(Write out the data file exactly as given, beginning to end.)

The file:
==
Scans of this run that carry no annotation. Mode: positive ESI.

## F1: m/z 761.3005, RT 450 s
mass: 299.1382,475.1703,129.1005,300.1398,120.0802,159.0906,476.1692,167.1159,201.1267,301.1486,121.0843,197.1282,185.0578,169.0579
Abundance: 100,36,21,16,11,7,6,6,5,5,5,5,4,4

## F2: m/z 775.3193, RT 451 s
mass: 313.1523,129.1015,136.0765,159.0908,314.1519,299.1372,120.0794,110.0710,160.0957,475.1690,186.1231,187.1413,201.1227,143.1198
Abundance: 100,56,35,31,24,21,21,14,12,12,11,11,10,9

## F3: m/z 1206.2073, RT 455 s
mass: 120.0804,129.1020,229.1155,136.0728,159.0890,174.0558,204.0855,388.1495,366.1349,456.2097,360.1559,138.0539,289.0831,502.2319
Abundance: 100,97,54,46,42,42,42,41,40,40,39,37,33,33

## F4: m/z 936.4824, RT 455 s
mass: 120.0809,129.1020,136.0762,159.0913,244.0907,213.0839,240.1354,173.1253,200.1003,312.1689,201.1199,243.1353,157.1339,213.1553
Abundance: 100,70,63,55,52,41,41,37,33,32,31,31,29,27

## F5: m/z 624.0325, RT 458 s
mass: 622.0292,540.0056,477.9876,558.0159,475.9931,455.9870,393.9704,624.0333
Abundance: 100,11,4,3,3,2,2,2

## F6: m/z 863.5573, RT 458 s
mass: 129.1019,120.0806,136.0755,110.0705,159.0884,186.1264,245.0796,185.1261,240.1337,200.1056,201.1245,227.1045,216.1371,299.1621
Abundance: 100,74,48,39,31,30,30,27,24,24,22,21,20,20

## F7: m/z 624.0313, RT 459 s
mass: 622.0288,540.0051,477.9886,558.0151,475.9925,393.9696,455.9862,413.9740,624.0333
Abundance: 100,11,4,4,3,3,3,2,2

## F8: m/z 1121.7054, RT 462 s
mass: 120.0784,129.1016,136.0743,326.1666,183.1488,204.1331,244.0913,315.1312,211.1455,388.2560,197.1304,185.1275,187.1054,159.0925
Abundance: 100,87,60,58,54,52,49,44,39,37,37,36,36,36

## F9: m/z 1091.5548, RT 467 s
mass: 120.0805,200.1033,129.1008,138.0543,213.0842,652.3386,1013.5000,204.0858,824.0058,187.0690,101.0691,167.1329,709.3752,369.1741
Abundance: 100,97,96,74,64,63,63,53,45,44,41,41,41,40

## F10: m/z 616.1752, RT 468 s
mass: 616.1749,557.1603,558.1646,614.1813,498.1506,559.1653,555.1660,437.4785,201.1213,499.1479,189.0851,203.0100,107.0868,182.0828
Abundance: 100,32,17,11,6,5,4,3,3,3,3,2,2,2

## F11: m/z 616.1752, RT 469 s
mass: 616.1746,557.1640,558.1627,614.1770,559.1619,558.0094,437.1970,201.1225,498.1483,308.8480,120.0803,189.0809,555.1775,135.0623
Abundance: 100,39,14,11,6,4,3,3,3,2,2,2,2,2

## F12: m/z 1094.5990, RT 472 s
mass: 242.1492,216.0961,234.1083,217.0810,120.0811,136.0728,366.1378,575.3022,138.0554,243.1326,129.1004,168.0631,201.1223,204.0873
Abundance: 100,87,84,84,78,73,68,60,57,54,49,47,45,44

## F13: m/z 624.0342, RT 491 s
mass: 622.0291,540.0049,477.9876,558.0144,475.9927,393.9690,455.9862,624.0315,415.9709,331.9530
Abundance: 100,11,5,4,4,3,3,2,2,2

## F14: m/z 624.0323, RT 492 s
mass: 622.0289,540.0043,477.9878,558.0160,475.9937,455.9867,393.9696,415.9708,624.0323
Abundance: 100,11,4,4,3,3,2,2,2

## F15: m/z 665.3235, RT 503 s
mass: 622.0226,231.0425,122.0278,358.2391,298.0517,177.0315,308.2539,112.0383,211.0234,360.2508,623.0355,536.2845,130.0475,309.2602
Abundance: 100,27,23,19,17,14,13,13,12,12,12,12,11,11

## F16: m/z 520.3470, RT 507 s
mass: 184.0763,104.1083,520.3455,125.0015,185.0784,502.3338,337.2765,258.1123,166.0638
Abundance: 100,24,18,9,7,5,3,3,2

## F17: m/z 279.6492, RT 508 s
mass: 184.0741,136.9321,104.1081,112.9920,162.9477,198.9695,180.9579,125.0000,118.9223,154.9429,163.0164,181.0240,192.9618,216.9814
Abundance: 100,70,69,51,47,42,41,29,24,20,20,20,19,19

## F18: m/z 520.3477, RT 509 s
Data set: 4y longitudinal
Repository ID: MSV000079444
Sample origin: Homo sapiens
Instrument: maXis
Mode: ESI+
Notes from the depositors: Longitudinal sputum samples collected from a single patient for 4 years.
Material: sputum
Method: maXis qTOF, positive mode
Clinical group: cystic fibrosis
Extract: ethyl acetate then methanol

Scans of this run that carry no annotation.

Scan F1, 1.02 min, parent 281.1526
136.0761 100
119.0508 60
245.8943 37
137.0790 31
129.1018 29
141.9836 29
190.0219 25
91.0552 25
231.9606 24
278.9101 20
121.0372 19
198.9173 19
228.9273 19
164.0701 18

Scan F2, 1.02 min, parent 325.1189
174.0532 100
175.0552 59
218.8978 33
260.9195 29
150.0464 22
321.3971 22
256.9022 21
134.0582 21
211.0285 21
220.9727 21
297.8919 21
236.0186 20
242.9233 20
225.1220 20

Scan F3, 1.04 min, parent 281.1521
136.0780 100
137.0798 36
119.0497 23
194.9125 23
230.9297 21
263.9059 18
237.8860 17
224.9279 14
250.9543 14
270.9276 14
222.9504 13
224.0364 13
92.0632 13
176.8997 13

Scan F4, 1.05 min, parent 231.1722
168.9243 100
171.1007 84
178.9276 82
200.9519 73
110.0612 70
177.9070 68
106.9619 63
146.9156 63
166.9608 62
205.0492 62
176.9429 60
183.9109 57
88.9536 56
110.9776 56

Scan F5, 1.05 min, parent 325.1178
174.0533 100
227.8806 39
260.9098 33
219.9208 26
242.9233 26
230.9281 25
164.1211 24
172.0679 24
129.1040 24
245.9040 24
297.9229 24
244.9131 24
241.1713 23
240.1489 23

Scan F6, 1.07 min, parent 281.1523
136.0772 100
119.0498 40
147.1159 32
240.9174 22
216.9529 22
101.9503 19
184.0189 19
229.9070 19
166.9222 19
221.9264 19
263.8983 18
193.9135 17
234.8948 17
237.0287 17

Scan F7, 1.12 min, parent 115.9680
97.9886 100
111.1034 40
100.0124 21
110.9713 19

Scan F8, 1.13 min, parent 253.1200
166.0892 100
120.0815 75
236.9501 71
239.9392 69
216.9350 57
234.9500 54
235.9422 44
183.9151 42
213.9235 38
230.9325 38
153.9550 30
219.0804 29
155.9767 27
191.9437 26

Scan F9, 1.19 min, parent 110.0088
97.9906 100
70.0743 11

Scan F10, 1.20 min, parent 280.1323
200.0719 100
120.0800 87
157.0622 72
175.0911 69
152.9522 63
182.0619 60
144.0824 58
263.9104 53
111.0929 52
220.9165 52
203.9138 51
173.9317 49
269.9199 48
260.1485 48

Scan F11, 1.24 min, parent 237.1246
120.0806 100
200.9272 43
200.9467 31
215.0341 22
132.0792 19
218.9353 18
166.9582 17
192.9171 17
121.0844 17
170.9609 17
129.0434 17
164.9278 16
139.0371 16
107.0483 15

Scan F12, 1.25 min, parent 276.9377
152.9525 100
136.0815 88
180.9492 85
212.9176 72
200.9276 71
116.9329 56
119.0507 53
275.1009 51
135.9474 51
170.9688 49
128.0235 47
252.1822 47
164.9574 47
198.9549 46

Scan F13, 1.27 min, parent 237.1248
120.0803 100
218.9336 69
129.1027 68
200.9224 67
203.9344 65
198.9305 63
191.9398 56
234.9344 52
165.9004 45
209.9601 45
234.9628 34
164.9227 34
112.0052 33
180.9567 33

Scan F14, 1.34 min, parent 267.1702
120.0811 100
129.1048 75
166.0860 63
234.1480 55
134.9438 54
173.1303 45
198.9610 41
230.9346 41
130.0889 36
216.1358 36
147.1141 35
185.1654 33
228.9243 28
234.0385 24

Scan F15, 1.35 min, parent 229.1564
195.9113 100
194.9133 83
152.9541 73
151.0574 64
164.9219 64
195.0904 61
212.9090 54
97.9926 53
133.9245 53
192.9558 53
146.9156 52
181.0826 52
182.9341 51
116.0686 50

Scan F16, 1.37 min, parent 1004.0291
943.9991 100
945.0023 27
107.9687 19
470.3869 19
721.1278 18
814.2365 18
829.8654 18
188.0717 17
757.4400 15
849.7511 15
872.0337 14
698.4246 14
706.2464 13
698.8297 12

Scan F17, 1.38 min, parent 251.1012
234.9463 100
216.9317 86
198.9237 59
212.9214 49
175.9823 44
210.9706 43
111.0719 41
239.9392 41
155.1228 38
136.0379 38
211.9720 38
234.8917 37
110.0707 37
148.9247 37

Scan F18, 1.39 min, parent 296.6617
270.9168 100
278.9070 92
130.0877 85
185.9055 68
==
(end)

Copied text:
Scans of this run that carry no annotation. Mode: positive ESI.

## F1: m/z 761.3005, RT 450 s
mass: 299.1382,475.1703,129.1005,300.1398,120.0802,159.0906,476.1692,167.1159,201.1267,301.1486,121.0843,197.1282,185.0578,169.0579
Abundance: 100,36,21,16,11,7,6,6,5,5,5,5,4,4

## F2: m/z 775.3193, RT 451 s
mass: 313.1523,129.1015,136.0765,159.0908,314.1519,299.1372,120.0794,110.0710,160.0957,475.1690,186.1231,187.1413,201.1227,143.1198
Abundance: 100,56,35,31,24,21,21,14,12,12,11,11,10,9

## F3: m/z 1206.2073, RT 455 s
mass: 120.0804,129.1020,229.1155,136.0728,159.0890,174.0558,204.0855,388.1495,366.1349,456.2097,360.1559,138.0539,289.0831,502.2319
Abundance: 100,97,54,46,42,42,42,41,40,40,39,37,33,33

## F4: m/z 936.4824, RT 455 s
mass: 120.0809,129.1020,136.0762,159.0913,244.0907,213.0839,240.1354,173.1253,200.1003,312.1689,201.1199,243.1353,157.1339,213.1553
Abundance: 100,70,63,55,52,41,41,37,33,32,31,31,29,27

## F5: m/z 624.0325, RT 458 s
mass: 622.0292,540.0056,477.9876,558.0159,475.9931,455.9870,393.9704,624.0333
Abundance: 100,11,4,3,3,2,2,2

## F6: m/z 863.5573, RT 458 s
mass: 129.1019,120.0806,136.0755,110.0705,159.0884,186.1264,245.0796,185.1261,240.1337,200.1056,201.1245,227.1045,216.1371,299.1621
Abundance: 100,74,48,39,31,30,30,27,24,24,22,21,20,20

## F7: m/z 624.0313, RT 459 s
mass: 622.0288,540.0051,477.9886,558.0151,475.9925,393.9696,455.9862,413.9740,624.0333
Abundance: 100,11,4,4,3,3,3,2,2

## F8: m/z 1121.7054, RT 462 s
mass: 120.0784,129.1016,136.0743,326.1666,183.1488,204.1331,244.0913,315.1312,211.1455,388.2560,197.1304,185.1275,187.1054,159.0925
Abundance: 100,87,60,58,54,52,49,44,39,37,37,36,36,36

## F9: m/z 1091.5548, RT 467 s
mass: 120.0805,200.1033,129.1008,138.0543,213.0842,652.3386,1013.5000,204.0858,824.0058,187.0690,101.0691,167.1329,709.3752,369.1741
Abundance: 100,97,96,74,64,63,63,53,45,44,41,41,41,40

## F10: m/z 616.1752, RT 468 s
mass: 616.1749,557.1603,558.1646,614.1813,498.1506,559.1653,555.1660,437.4785,201.1213,499.1479,189.0851,203.0100,107.0868,182.0828
Abundance: 100,32,17,11,6,5,4,3,3,3,3,2,2,2

## F11: m/z 616.1752, RT 469 s
mass: 616.1746,557.1640,558.1627,614.1770,559.1619,558.0094,437.1970,201.1225,498.1483,308.8480,120.0803,189.0809,555.1775,135.0623
Abundance: 100,39,14,11,6,4,3,3,3,2,2,2,2,2

## F12: m/z 1094.5990, RT 472 s
mass: 242.1492,216.0961,234.1083,217.0810,120.0811,136.0728,366.1378,575.3022,138.0554,243.1326,129.1004,168.0631,201.1223,204.0873
Abundance: 100,87,84,84,78,73,68,60,57,54,49,47,45,44

## F13: m/z 624.0342, RT 491 s
mass: 622.0291,540.0049,477.9876,558.0144,475.9927,393.9690,455.9862,624.0315,415.9709,331.9530
Abundance: 100,11,5,4,4,3,3,2,2,2

## F14: m/z 624.0323, RT 492 s
mass: 622.0289,540.0043,477.9878,558.0160,475.9937,455.9867,393.9696,415.9708,624.0323
Abundance: 100,11,4,4,3,3,2,2,2

## F15: m/z 665.3235, RT 503 s
mass: 622.0226,231.0425,122.0278,358.2391,298.0517,177.0315,308.2539,112.0383,211.0234,360.2508,623.0355,536.2845,130.0475,309.2602
Abundance: 100,27,23,19,17,14,13,13,12,12,12,12,11,11

## F16: m/z 520.3470, RT 507 s
mass: 184.0763,104.1083,520.3455,125.0015,185.0784,502.3338,337.2765,258.1123,166.0638
Abundance: 100,24,18,9,7,5,3,3,2

## F17: m/z 279.6492, RT 508 s
mass: 184.0741,136.9321,104.1081,112.9920,162.9477,198.9695,180.9579,125.0000,118.9223,154.9429,163.0164,181.0240,192.9618,216.9814
Abundance: 100,70,69,51,47,42,41,29,24,20,20,20,19,19

## F18: m/z 520.3477, RT 509 s
Data set: 4y longitudinal
Repository ID: MSV000079444
Sample origin: Homo sapiens
Instrument: maXis
Mode: ESI+
Notes from the depositors: Longitudinal sputum samples collected from a single patient for 4 years.
Material: sputum
Method: maXis qTOF, positive mode
Clinical group: cystic fibrosis
Extract: ethyl acetate then methanol

Scans of this run that carry no annotation.

Scan F1, 1.02 min, parent 281.1526
136.0761 100
119.0508 60
245.8943 37
137.0790 31
129.1018 29
141.9836 29
190.0219 25
91.0552 25
231.9606 24
278.9101 20
121.0372 19
198.9173 19
228.9273 19
164.0701 18

Scan F2, 1.02 min, parent 325.1189
174.0532 100
175.0552 59
218.8978 33
260.9195 29
150.0464 22
321.3971 22
256.9022 21
134.0582 21
211.0285 21
220.9727 21
297.8919 21
236.0186 20
242.9233 20
225.1220 20

Scan F3, 1.04 min, parent 281.1521
136.0780 100
137.0798 36
119.0497 23
194.9125 23
230.9297 21
263.9059 18
237.8860 17
224.9279 14
250.9543 14
270.9276 14
222.9504 13
224.0364 13
92.0632 13
176.8997 13

Scan F4, 1.05 min, parent 231.1722
168.9243 100
171.1007 84
178.9276 82
200.9519 73
110.0612 70
177.9070 68
106.9619 63
146.9156 63
166.9608 62
205.0492 62
176.9429 60
183.9109 57
88.9536 56
110.9776 56

Scan F5, 1.05 min, parent 325.1178
174.0533 100
227.8806 39
260.9098 33
219.9208 26
242.9233 26
230.9281 25
164.1211 24
172.0679 24
129.1040 24
245.9040 24
297.9229 24
244.9131 24
241.1713 23
240.1489 23

Scan F6, 1.07 min, parent 281.1523
136.0772 100
119.0498 40
147.1159 32
240.9174 22
216.9529 22
101.9503 19
184.0189 19
229.9070 19
166.9222 19
221.9264 19
263.8983 18
193.9135 17
234.8948 17
237.0287 17

Scan F7, 1.12 min, parent 115.9680
97.9886 100
111.1034 40
100.0124 21
110.9713 19

Scan F8, 1.13 min, parent 253.1200
166.0892 100
120.0815 75
236.9501 71
239.9392 69
216.9350 57
234.9500 54
235.9422 44
183.9151 42
213.9235 38
230.9325 38
153.9550 30
219.0804 29
155.9767 27
191.9437 26

Scan F9, 1.19 min, parent 110.0088
97.9906 100
70.0743 11

Scan F10, 1.20 min, parent 280.1323
200.0719 100
120.0800 87
157.0622 72
175.0911 69
152.9522 63
182.0619 60
144.0824 58
263.9104 53
111.0929 52
220.9165 52
203.9138 51
173.9317 49
269.9199 48
260.1485 48

Scan F11, 1.24 min, parent 237.1246
120.0806 100
200.9272 43
200.9467 31
215.0341 22
132.0792 19
218.9353 18
166.9582 17
192.9171 17
121.0844 17
170.9609 17
129.0434 17
164.9278 16
139.0371 16
107.0483 15

Scan F12, 1.25 min, parent 276.9377
152.9525 100
136.0815 88
180.9492 85
212.9176 72
200.9276 71
116.9329 56
119.0507 53
275.1009 51
135.9474 51
170.9688 49
128.0235 47
252.1822 47
164.9574 47
198.9549 46

Scan F13, 1.27 min, parent 237.1248
120.0803 100
218.9336 69
129.1027 68
200.9224 67
203.9344 65
198.9305 63
191.9398 56
234.9344 52
165.9004 45
209.9601 45
234.9628 34
164.9227 34
112.0052 33
180.9567 33

Scan F14, 1.34 min, parent 267.1702
120.0811 100
129.1048 75
166.0860 63
234.1480 55
134.9438 54
173.1303 45
198.9610 41
230.9346 41
130.0889 36
216.1358 36
147.1141 35
185.1654 33
228.9243 28
234.0385 24

Scan F15, 1.35 min, parent 229.1564
195.9113 100
194.9133 83
152.9541 73
151.0574 64
164.9219 64
195.0904 61
212.9090 54
97.9926 53
133.9245 53
192.9558 53
146.9156 52
181.0826 52
182.9341 51
116.0686 50

Scan F16, 1.37 min, parent 1004.0291
943.9991 100
945.0023 27
107.9687 19
470.3869 19
721.1278 18
814.2365 18
829.8654 18
188.0717 17
757.4400 15
849.7511 15
872.0337 14
698.4246 14
706.2464 13
698.8297 12

Scan F17, 1.38 min, parent 251.1012
234.9463 100
216.9317 86
198.9237 59
212.9214 49
175.9823 44
210.9706 43
111.0719 41
239.9392 41
155.1228 38
136.0379 38
211.9720 38
234.8917 37
110.0707 37
148.9247 37

Scan F18, 1.39 min, parent 296.6617
270.9168 100
278.9070 92
130.0877 85
185.9055 68